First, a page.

To win, he’ll need to persuade voters to unseat Republican Rep. Joe Heck in what may be the closest race in the state.
Nevada’s 3rd Congressional District is 38.7 percent Republican and 38.6 percent Democratic, according to voter registration data released Friday. The district also includes nearly 49,000 nonpartisan voters.
In contrast, Democrats had a 26,000-voter advantage in 2010, when incumbent U.S. Rep. Dina Titus lost the seat to Heck, a former state senator. He edged by her with 1,748 votes, a 1 percent difference.
Oceguera is hoping to avoid Titus’ missteps. He said the political climate this year will be different than in 2010, when the unemployment rate was much higher nationally and statewide and Tea Party groups triumphed against Democratic incumbents nationwide.
“I’m just a different candidate,” Oceguera added.
The contest won’t be an easy run for either campaign. The district’s demographics have changed since it was redrawn late last year as required by federal law to accommodate Nevada’s growing population, and the new landscape is more favorable to Heck than it was in 2010. But as an incumbent, Heck is now playing defense. Oceguera, with his longtime government credentials, also won’t be able to run as a political outsider.
“It’s going to be a tough race for sure,” Oceguera told The Associated Press.
The outside partisan forces that colored the 2010 contest will likely remain a factor this year. The U.S. Chamber of Commerce is already running ads in Las Vegas to help Heck retain his seat. Heck was elected with the help of pro-business and tea party groups and they are expected to again support his candidacy.
Meanwhile, Oceguera, has been singled out as an important candidate by the Democratic Congressional Campaign Committee, which wants to help Democratic candidates regain the majority in the House. Titus and other Democratic leaders, including Senate Majority Leader Harry Reid of Nevada and Clark County Commissioner Chris Giunchigliani, are helping Oceguera raise money and bad mouth Heck. Titus had similar support in 2010.
Oceguera said he is working with Titus to identify Heck’s weaknesses. Titus opted against challenging Heck this year, but is expected to win a largely Democratic district in Las Vegas in November and return to Congress next year.
“The campaign has definitely shared our research from ‘09 and ‘10 with the Oceguera campaign,” said Jay Gertsema, Titus’ campaign manager.
Oceguera’s ideological views are similar to the ones Titus highlighted on the campaign trail in 2010, but he doesn’t have the baggage of an incumbent, as she did. Still, it’s unclear how Oceguera will appeal to voters who turned down Titus’ Democratic positions two years ago.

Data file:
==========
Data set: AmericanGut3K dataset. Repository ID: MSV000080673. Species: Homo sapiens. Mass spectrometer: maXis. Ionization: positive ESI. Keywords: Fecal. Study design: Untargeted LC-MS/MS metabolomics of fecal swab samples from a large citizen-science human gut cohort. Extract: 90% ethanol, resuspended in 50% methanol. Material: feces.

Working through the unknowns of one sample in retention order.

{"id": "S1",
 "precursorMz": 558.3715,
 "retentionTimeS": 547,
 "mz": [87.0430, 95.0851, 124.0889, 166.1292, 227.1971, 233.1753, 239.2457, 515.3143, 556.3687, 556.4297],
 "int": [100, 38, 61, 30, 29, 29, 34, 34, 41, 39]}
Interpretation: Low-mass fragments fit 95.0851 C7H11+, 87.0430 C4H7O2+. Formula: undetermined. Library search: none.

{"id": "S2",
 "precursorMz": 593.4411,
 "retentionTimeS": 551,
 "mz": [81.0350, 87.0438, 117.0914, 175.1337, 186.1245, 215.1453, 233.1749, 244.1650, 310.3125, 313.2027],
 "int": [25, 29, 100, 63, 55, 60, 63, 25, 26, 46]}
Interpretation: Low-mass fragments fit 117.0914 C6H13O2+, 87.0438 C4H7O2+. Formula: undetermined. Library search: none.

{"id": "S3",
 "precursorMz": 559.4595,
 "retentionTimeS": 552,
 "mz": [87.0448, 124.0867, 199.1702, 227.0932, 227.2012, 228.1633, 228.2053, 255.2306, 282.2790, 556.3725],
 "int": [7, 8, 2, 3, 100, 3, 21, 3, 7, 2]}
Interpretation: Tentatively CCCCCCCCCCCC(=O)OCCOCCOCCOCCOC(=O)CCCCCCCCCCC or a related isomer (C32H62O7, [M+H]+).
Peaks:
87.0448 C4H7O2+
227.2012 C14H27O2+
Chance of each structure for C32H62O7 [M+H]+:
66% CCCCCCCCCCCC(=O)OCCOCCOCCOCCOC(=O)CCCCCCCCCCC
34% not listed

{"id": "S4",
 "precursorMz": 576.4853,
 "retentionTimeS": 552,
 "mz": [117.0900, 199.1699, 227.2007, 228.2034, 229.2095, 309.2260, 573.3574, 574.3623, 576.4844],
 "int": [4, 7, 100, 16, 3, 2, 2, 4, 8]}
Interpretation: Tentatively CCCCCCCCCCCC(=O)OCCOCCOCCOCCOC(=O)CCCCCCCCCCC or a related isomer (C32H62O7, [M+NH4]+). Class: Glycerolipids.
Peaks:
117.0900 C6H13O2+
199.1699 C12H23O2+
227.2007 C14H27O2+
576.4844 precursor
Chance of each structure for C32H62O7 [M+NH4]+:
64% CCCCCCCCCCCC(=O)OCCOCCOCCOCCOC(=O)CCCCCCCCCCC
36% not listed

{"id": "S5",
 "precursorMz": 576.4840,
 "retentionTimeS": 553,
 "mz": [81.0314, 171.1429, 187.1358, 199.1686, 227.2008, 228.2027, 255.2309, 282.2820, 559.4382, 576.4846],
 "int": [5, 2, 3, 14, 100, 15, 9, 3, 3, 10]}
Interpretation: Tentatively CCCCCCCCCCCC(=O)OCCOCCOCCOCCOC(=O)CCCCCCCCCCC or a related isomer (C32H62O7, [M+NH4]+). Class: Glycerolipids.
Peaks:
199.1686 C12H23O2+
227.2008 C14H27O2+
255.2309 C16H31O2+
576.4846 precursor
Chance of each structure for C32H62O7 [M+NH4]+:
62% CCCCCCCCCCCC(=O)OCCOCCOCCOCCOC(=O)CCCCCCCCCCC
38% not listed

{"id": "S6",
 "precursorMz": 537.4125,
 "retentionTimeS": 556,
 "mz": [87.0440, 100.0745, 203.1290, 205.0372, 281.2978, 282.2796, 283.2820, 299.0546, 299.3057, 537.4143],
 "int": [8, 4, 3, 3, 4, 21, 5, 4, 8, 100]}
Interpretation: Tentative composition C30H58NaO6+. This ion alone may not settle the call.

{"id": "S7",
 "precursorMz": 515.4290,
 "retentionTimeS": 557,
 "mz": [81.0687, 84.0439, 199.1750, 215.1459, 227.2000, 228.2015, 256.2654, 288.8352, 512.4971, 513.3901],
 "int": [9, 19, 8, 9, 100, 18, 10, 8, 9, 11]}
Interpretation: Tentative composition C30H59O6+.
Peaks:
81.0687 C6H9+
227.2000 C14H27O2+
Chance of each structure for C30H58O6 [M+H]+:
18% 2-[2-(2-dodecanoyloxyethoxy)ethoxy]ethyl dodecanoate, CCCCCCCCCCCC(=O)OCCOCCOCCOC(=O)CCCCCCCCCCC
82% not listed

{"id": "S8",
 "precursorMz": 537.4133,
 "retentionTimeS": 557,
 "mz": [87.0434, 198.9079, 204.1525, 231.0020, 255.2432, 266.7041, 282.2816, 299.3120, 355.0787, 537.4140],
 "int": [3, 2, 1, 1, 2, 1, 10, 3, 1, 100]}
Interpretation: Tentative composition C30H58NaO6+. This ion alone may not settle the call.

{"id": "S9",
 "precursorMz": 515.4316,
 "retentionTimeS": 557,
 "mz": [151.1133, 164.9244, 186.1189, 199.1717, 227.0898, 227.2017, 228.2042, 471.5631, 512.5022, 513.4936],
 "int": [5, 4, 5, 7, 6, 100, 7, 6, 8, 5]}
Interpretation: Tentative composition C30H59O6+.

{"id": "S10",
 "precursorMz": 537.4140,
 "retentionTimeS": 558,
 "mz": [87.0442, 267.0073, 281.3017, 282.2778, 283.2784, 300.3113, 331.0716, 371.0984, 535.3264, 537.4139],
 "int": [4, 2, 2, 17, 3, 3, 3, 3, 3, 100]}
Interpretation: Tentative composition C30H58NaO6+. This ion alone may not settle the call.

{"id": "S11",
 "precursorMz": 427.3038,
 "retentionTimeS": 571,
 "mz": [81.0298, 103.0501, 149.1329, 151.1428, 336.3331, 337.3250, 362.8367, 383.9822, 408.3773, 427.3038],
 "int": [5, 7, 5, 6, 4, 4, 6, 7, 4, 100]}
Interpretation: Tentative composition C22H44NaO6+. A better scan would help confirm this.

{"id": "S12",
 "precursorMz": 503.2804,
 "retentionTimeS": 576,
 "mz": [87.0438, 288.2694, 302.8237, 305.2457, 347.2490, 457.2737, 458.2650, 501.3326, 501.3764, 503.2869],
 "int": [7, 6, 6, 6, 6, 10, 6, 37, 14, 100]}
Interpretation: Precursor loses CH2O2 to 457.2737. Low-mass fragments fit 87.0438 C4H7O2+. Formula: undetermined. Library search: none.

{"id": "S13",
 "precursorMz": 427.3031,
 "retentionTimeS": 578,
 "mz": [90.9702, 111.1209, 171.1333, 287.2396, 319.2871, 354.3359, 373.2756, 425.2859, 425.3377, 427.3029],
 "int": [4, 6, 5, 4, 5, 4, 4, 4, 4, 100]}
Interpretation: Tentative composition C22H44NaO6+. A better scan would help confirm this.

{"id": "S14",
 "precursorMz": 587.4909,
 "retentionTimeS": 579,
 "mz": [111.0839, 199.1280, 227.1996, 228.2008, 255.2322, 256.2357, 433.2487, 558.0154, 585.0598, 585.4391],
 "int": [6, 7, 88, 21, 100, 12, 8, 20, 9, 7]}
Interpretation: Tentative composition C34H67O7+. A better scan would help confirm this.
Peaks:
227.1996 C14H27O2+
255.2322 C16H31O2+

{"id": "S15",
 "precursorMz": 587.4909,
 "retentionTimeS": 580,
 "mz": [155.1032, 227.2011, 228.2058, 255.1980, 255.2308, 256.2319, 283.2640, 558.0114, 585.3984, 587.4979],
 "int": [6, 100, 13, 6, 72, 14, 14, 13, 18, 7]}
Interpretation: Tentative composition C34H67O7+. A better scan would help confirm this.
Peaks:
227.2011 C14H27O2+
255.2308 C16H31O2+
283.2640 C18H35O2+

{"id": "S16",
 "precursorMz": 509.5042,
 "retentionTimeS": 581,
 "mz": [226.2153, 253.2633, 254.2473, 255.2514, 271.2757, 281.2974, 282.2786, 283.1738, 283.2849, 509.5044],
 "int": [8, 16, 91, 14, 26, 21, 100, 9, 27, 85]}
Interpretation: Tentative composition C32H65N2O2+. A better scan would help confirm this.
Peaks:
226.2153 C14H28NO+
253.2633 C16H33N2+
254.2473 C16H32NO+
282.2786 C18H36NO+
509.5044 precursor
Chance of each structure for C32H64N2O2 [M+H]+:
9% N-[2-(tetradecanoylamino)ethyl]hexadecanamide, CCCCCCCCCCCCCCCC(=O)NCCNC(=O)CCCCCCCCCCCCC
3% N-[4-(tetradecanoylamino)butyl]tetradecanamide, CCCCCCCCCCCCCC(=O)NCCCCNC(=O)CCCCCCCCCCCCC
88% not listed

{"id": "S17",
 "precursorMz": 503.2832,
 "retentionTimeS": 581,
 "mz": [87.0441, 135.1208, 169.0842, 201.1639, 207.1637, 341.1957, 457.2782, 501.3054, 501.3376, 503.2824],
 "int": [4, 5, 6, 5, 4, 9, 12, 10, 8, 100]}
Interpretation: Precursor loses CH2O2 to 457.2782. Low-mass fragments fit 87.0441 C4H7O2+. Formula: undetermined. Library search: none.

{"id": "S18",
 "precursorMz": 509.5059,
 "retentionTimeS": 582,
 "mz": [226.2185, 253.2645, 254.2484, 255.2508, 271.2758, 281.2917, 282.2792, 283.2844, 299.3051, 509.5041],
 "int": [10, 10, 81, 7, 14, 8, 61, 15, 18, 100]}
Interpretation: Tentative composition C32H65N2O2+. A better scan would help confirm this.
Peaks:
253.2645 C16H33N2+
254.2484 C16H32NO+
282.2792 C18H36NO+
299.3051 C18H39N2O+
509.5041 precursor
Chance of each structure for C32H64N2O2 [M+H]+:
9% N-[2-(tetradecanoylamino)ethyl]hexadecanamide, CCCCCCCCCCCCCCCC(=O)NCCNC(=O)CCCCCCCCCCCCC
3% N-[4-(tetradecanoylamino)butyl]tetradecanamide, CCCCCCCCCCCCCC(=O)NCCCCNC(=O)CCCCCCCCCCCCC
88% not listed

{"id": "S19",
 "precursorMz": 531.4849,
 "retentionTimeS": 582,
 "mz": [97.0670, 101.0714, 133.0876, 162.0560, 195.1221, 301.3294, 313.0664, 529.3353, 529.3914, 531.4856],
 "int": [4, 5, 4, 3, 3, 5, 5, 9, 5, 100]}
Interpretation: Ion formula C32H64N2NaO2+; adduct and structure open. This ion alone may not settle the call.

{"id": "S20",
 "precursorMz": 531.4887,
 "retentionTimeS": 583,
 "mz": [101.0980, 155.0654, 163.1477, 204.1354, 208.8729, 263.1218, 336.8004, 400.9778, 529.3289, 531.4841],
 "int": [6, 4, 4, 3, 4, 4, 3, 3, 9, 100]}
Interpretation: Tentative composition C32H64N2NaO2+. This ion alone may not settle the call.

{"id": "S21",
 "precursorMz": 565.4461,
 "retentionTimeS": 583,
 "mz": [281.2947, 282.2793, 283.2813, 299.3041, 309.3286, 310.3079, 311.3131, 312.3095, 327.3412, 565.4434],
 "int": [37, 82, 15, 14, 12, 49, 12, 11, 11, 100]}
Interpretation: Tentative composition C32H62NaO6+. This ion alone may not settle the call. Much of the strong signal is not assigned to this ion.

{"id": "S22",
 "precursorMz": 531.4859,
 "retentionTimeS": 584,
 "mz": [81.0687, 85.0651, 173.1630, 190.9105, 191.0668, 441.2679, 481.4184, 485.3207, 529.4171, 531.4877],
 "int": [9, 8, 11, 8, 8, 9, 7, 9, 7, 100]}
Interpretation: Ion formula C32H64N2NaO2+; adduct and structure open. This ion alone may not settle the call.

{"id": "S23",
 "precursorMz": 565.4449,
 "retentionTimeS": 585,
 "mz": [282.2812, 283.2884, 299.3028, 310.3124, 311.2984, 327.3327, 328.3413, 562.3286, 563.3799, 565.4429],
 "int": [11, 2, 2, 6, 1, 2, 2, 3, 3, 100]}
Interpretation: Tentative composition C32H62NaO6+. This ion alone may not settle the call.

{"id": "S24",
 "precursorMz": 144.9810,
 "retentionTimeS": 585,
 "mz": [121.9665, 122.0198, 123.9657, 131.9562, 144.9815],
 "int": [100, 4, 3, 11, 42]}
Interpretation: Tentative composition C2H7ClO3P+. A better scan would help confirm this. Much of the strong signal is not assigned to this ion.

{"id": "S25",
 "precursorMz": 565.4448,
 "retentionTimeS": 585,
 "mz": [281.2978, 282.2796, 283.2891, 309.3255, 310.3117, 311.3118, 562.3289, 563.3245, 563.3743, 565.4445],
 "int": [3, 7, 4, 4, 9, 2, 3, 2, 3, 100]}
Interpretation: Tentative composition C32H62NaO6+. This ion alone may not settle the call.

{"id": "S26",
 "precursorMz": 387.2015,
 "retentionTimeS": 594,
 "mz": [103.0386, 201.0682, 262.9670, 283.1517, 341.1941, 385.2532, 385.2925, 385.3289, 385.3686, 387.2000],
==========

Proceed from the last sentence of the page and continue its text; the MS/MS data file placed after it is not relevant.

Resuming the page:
Oceguera supports using federal tax dollars to train unemployed workers and creating new jobs by investing in the nation’s infrastructure. He is also defending the federal health care law passed in 2010 that Republicans want to overthrow. He said he would not support a GOP-backed measure that would allow employers with moral objections to opt out of parts of the law.
Oceguera is hoping to persuade voters that Heck is “out of touch” on the issues most important to them. In recent days, Oceguera used the phrase to describe Heck’s positions on housing and health care.
He’s also bashed Heck for calling Social Security a “pyramid scheme” during a town hall last year. Heck later said he misspoke.
Most recently, some 20 senior citizens gathered at a health care roundtable Sunday in Henderson with Oceguera and U.S. Rep. Jim Clyburn from South Carolina, who serves as the House assistant minority leader. The largely Democratic voters railed about inadequate health care benefits as Oceguera listened and nodded.
“Social Security and Medicare are promises each generation makes to the next, and rather than keeping those promises to Nevadans, Joe Heck has outrageously called Social Security a pyramid scheme and wants to cripple Medicare,” said Oceguera.
Heck has said he opposes the federal health care law and has called for less government spending. He was not made available for an interview Monday.
Democratic consultant Dan Hart in Las Vegas said how the two parties handle their top of the ballot campaigns in November could matter more than where Heck and Oceguera stand on the issues. President Barack Obama will face the eventual GOP nominee, while Republican U.S. Sen. Dean Heller is fighting to protect his seat against Democratic U.S. Rep. Shelley Berkley of Las Vegas.
“The outcome of that race is going to be dramatically affected by the get-out-the-vote efforts of the national and statewide campaigns,” Hart said.
Republican leaders are counting on Heck to survive the fight, but are prepared for a razor-thin contest.
“He is representing his district well and I am comfortable that he will win,” said James Smack, acting chairman of the state GOP. “But it will be close. John Oceguera has some deep pockets, he has been in the state for a long time, so he’s going to give Joe a run for his money.”